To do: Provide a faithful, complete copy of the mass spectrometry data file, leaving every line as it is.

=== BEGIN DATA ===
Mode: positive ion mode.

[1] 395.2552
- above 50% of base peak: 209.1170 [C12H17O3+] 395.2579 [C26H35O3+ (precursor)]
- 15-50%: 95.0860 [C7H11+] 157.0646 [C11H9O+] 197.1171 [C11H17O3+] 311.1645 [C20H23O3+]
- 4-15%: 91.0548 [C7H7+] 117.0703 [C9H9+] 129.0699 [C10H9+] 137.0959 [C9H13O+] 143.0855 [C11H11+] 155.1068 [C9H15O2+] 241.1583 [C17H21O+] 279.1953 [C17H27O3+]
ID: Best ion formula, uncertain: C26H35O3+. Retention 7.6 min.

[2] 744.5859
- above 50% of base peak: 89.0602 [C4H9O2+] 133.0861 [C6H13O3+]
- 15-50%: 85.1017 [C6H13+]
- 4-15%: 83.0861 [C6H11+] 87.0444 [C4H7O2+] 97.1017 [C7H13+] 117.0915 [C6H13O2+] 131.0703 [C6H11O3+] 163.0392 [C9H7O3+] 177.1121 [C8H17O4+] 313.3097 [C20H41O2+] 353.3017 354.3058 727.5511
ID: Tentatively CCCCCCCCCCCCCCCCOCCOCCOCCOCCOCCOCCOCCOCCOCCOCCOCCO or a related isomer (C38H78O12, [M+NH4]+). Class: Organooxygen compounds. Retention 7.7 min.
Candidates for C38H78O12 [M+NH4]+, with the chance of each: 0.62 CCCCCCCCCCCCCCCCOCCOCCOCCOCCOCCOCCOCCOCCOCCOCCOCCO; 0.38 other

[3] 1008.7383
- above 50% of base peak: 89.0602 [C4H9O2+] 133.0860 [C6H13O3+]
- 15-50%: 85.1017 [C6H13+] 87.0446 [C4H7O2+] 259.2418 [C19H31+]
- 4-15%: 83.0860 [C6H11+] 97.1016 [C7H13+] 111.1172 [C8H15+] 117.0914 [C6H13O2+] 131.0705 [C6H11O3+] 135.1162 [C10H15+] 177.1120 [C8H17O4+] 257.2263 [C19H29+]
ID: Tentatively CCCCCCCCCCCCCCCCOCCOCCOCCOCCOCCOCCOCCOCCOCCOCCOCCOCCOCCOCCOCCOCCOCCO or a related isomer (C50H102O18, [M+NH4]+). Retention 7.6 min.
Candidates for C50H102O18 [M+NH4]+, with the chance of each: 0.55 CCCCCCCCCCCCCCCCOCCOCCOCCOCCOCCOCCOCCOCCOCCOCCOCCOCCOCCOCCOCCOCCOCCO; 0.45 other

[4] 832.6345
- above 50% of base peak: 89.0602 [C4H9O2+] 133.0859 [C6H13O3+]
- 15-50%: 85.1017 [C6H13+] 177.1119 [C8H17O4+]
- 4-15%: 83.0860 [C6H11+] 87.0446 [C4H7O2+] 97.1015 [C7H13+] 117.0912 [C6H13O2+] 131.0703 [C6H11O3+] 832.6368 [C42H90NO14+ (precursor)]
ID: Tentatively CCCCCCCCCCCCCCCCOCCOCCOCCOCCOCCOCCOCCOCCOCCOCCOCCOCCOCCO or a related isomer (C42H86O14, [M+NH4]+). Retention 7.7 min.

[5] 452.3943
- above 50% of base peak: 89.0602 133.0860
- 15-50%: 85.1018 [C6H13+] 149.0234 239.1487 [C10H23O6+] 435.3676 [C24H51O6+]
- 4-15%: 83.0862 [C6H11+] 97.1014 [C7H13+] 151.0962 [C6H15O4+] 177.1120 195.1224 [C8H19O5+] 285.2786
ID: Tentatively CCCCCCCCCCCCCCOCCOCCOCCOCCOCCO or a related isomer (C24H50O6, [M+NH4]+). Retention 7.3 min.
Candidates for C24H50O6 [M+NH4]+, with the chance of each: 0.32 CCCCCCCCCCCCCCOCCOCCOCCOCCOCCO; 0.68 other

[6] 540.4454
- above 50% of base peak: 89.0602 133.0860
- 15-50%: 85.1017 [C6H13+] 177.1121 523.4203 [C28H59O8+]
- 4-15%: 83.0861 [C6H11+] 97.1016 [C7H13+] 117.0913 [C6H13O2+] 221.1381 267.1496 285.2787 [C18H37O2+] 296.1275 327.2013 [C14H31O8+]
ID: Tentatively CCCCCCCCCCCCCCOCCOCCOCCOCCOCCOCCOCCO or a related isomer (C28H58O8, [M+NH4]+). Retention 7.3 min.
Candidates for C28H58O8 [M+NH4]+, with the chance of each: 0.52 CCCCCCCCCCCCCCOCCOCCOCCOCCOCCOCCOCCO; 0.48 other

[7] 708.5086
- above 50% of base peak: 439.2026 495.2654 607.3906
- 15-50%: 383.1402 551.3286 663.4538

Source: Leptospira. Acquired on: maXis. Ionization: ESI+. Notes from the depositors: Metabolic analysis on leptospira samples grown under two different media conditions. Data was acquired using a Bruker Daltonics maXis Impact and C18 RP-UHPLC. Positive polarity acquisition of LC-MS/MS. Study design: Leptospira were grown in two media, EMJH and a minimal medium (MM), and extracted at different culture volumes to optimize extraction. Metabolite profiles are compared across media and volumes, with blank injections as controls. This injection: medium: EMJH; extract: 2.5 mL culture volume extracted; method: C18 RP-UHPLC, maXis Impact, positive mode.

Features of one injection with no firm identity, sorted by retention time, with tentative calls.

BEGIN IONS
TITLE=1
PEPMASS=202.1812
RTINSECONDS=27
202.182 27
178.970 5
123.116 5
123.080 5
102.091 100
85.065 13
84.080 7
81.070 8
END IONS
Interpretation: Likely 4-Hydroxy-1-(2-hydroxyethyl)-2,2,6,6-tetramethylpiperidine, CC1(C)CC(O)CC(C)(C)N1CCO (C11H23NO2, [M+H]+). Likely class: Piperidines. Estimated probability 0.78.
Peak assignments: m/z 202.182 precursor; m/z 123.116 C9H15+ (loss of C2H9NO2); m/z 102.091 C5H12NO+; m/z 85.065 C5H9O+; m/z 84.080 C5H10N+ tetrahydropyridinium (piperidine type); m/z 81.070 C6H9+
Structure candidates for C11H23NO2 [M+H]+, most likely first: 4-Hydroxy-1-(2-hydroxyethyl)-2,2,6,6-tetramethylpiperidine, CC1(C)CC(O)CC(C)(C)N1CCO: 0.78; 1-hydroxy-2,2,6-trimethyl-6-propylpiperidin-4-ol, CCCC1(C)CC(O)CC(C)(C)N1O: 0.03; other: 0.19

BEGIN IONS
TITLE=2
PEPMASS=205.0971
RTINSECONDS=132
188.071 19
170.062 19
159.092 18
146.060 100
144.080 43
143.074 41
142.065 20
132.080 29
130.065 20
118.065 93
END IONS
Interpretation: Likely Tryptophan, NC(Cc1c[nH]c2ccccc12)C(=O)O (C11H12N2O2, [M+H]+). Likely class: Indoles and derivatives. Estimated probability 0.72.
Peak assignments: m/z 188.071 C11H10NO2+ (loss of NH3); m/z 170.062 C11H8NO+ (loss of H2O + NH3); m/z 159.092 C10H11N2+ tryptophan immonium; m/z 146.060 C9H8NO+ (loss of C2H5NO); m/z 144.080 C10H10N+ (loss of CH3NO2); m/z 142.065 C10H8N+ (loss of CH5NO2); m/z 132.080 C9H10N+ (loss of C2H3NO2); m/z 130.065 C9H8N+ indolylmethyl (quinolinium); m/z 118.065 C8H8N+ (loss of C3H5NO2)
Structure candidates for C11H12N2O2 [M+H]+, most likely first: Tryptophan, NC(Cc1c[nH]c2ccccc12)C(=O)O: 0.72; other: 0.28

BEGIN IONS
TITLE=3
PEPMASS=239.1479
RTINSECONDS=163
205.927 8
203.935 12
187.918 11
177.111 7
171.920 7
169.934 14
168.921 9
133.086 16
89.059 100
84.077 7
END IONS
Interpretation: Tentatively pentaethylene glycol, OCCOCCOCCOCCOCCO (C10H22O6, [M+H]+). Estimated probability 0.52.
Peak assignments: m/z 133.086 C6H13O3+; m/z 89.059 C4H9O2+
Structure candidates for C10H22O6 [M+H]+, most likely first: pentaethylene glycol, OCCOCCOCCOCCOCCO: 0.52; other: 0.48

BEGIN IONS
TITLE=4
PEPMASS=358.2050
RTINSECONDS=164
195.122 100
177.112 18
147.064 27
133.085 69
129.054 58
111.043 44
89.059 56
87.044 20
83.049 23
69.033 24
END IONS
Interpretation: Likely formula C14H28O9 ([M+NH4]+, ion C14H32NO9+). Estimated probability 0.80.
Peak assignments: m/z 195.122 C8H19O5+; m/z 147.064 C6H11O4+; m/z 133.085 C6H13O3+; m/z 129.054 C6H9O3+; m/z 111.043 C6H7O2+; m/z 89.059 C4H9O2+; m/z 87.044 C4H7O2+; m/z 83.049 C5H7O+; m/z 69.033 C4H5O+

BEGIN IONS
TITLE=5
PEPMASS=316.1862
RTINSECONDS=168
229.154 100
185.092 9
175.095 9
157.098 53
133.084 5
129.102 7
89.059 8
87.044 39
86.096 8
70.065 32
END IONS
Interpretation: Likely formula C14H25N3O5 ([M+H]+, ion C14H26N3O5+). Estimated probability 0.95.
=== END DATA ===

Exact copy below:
Mode: positive ion mode.

[1] 395.2552
- above 50% of base peak: 209.1170 [C12H17O3+] 395.2579 [C26H35O3+ (precursor)]
- 15-50%: 95.0860 [C7H11+] 157.0646 [C11H9O+] 197.1171 [C11H17O3+] 311.1645 [C20H23O3+]
- 4-15%: 91.0548 [C7H7+] 117.0703 [C9H9+] 129.0699 [C10H9+] 137.0959 [C9H13O+] 143.0855 [C11H11+] 155.1068 [C9H15O2+] 241.1583 [C17H21O+] 279.1953 [C17H27O3+]
ID: Best ion formula, uncertain: C26H35O3+. Retention 7.6 min.

[2] 744.5859
- above 50% of base peak: 89.0602 [C4H9O2+] 133.0861 [C6H13O3+]
- 15-50%: 85.1017 [C6H13+]
- 4-15%: 83.0861 [C6H11+] 87.0444 [C4H7O2+] 97.1017 [C7H13+] 117.0915 [C6H13O2+] 131.0703 [C6H11O3+] 163.0392 [C9H7O3+] 177.1121 [C8H17O4+] 313.3097 [C20H41O2+] 353.3017 354.3058 727.5511
ID: Tentatively CCCCCCCCCCCCCCCCOCCOCCOCCOCCOCCOCCOCCOCCOCCOCCOCCO or a related isomer (C38H78O12, [M+NH4]+). Class: Organooxygen compounds. Retention 7.7 min.
Candidates for C38H78O12 [M+NH4]+, with the chance of each: 0.62 CCCCCCCCCCCCCCCCOCCOCCOCCOCCOCCOCCOCCOCCOCCOCCOCCO; 0.38 other

[3] 1008.7383
- above 50% of base peak: 89.0602 [C4H9O2+] 133.0860 [C6H13O3+]
- 15-50%: 85.1017 [C6H13+] 87.0446 [C4H7O2+] 259.2418 [C19H31+]
- 4-15%: 83.0860 [C6H11+] 97.1016 [C7H13+] 111.1172 [C8H15+] 117.0914 [C6H13O2+] 131.0705 [C6H11O3+] 135.1162 [C10H15+] 177.1120 [C8H17O4+] 257.2263 [C19H29+]
ID: Tentatively CCCCCCCCCCCCCCCCOCCOCCOCCOCCOCCOCCOCCOCCOCCOCCOCCOCCOCCOCCOCCOCCOCCO or a related isomer (C50H102O18, [M+NH4]+). Retention 7.6 min.
Candidates for C50H102O18 [M+NH4]+, with the chance of each: 0.55 CCCCCCCCCCCCCCCCOCCOCCOCCOCCOCCOCCOCCOCCOCCOCCOCCOCCOCCOCCOCCOCCOCCO; 0.45 other

[4] 832.6345
- above 50% of base peak: 89.0602 [C4H9O2+] 133.0859 [C6H13O3+]
- 15-50%: 85.1017 [C6H13+] 177.1119 [C8H17O4+]
- 4-15%: 83.0860 [C6H11+] 87.0446 [C4H7O2+] 97.1015 [C7H13+] 117.0912 [C6H13O2+] 131.0703 [C6H11O3+] 832.6368 [C42H90NO14+ (precursor)]
ID: Tentatively CCCCCCCCCCCCCCCCOCCOCCOCCOCCOCCOCCOCCOCCOCCOCCOCCOCCOCCO or a related isomer (C42H86O14, [M+NH4]+). Retention 7.7 min.

[5] 452.3943
- above 50% of base peak: 89.0602 133.0860
- 15-50%: 85.1018 [C6H13+] 149.0234 239.1487 [C10H23O6+] 435.3676 [C24H51O6+]
- 4-15%: 83.0862 [C6H11+] 97.1014 [C7H13+] 151.0962 [C6H15O4+] 177.1120 195.1224 [C8H19O5+] 285.2786
ID: Tentatively CCCCCCCCCCCCCCOCCOCCOCCOCCOCCO or a related isomer (C24H50O6, [M+NH4]+). Retention 7.3 min.
Candidates for C24H50O6 [M+NH4]+, with the chance of each: 0.32 CCCCCCCCCCCCCCOCCOCCOCCOCCOCCO; 0.68 other

[6] 540.4454
- above 50% of base peak: 89.0602 133.0860
- 15-50%: 85.1017 [C6H13+] 177.1121 523.4203 [C28H59O8+]
- 4-15%: 83.0861 [C6H11+] 97.1016 [C7H13+] 117.0913 [C6H13O2+] 221.1381 267.1496 285.2787 [C18H37O2+] 296.1275 327.2013 [C14H31O8+]
ID: Tentatively CCCCCCCCCCCCCCOCCOCCOCCOCCOCCOCCOCCO or a related isomer (C28H58O8, [M+NH4]+). Retention 7.3 min.
Candidates for C28H58O8 [M+NH4]+, with the chance of each: 0.52 CCCCCCCCCCCCCCOCCOCCOCCOCCOCCOCCOCCO; 0.48 other

[7] 708.5086
- above 50% of base peak: 439.2026 495.2654 607.3906
- 15-50%: 383.1402 551.3286 663.4538

Source: Leptospira. Acquired on: maXis. Ionization: ESI+. Notes from the depositors: Metabolic analysis on leptospira samples grown under two different media conditions. Data was acquired using a Bruker Daltonics maXis Impact and C18 RP-UHPLC. Positive polarity acquisition of LC-MS/MS. Study design: Leptospira were grown in two media, EMJH and a minimal medium (MM), and extracted at different culture volumes to optimize extraction. Metabolite profiles are compared across media and volumes, with blank injections as controls. This injection: medium: EMJH; extract: 2.5 mL culture volume extracted; method: C18 RP-UHPLC, maXis Impact, positive mode.

Features of one injection with no firm identity, sorted by retention time, with tentative calls.

BEGIN IONS
TITLE=1
PEPMASS=202.1812
RTINSECONDS=27
202.182 27
178.970 5
123.116 5
123.080 5
102.091 100
85.065 13
84.080 7
81.070 8
END IONS
Interpretation: Likely 4-Hydroxy-1-(2-hydroxyethyl)-2,2,6,6-tetramethylpiperidine, CC1(C)CC(O)CC(C)(C)N1CCO (C11H23NO2, [M+H]+). Likely class: Piperidines. Estimated probability 0.78.
Peak assignments: m/z 202.182 precursor; m/z 123.116 C9H15+ (loss of C2H9NO2); m/z 102.091 C5H12NO+; m/z 85.065 C5H9O+; m/z 84.080 C5H10N+ tetrahydropyridinium (piperidine type); m/z 81.070 C6H9+
Structure candidates for C11H23NO2 [M+H]+, most likely first: 4-Hydroxy-1-(2-hydroxyethyl)-2,2,6,6-tetramethylpiperidine, CC1(C)CC(O)CC(C)(C)N1CCO: 0.78; 1-hydroxy-2,2,6-trimethyl-6-propylpiperidin-4-ol, CCCC1(C)CC(O)CC(C)(C)N1O: 0.03; other: 0.19

BEGIN IONS
TITLE=2
PEPMASS=205.0971
RTINSECONDS=132
188.071 19
170.062 19
159.092 18
146.060 100
144.080 43
143.074 41
142.065 20
132.080 29
130.065 20
118.065 93
END IONS
Interpretation: Likely Tryptophan, NC(Cc1c[nH]c2ccccc12)C(=O)O (C11H12N2O2, [M+H]+). Likely class: Indoles and derivatives. Estimated probability 0.72.
Peak assignments: m/z 188.071 C11H10NO2+ (loss of NH3); m/z 170.062 C11H8NO+ (loss of H2O + NH3); m/z 159.092 C10H11N2+ tryptophan immonium; m/z 146.060 C9H8NO+ (loss of C2H5NO); m/z 144.080 C10H10N+ (loss of CH3NO2); m/z 142.065 C10H8N+ (loss of CH5NO2); m/z 132.080 C9H10N+ (loss of C2H3NO2); m/z 130.065 C9H8N+ indolylmethyl (quinolinium); m/z 118.065 C8H8N+ (loss of C3H5NO2)
Structure candidates for C11H12N2O2 [M+H]+, most likely first: Tryptophan, NC(Cc1c[nH]c2ccccc12)C(=O)O: 0.72; other: 0.28

BEGIN IONS
TITLE=3
PEPMASS=239.1479
RTINSECONDS=163
205.927 8
203.935 12
187.918 11
177.111 7
171.920 7
169.934 14
168.921 9
133.086 16
89.059 100
84.077 7
END IONS
Interpretation: Tentatively pentaethylene glycol, OCCOCCOCCOCCOCCO (C10H22O6, [M+H]+). Estimated probability 0.52.
Peak assignments: m/z 133.086 C6H13O3+; m/z 89.059 C4H9O2+
Structure candidates for C10H22O6 [M+H]+, most likely first: pentaethylene glycol, OCCOCCOCCOCCOCCO: 0.52; other: 0.48

BEGIN IONS
TITLE=4
PEPMASS=358.2050
RTINSECONDS=164
195.122 100
177.112 18
147.064 27
133.085 69
129.054 58
111.043 44
89.059 56
87.044 20
83.049 23
69.033 24
END IONS
Interpretation: Likely formula C14H28O9 ([M+NH4]+, ion C14H32NO9+). Estimated probability 0.80.
Peak assignments: m/z 195.122 C8H19O5+; m/z 147.064 C6H11O4+; m/z 133.085 C6H13O3+; m/z 129.054 C6H9O3+; m/z 111.043 C6H7O2+; m/z 89.059 C4H9O2+; m/z 87.044 C4H7O2+; m/z 83.049 C5H7O+; m/z 69.033 C4H5O+

BEGIN IONS
TITLE=5
PEPMASS=316.1862
RTINSECONDS=168
229.154 100
185.092 9
175.095 9
157.098 53
133.084 5
129.102 7
89.059 8
87.044 39
86.096 8
70.065 32
END IONS
Interpretation: Likely formula C14H25N3O5 ([M+H]+, ion C14H26N3O5+). Estimated probability 0.95.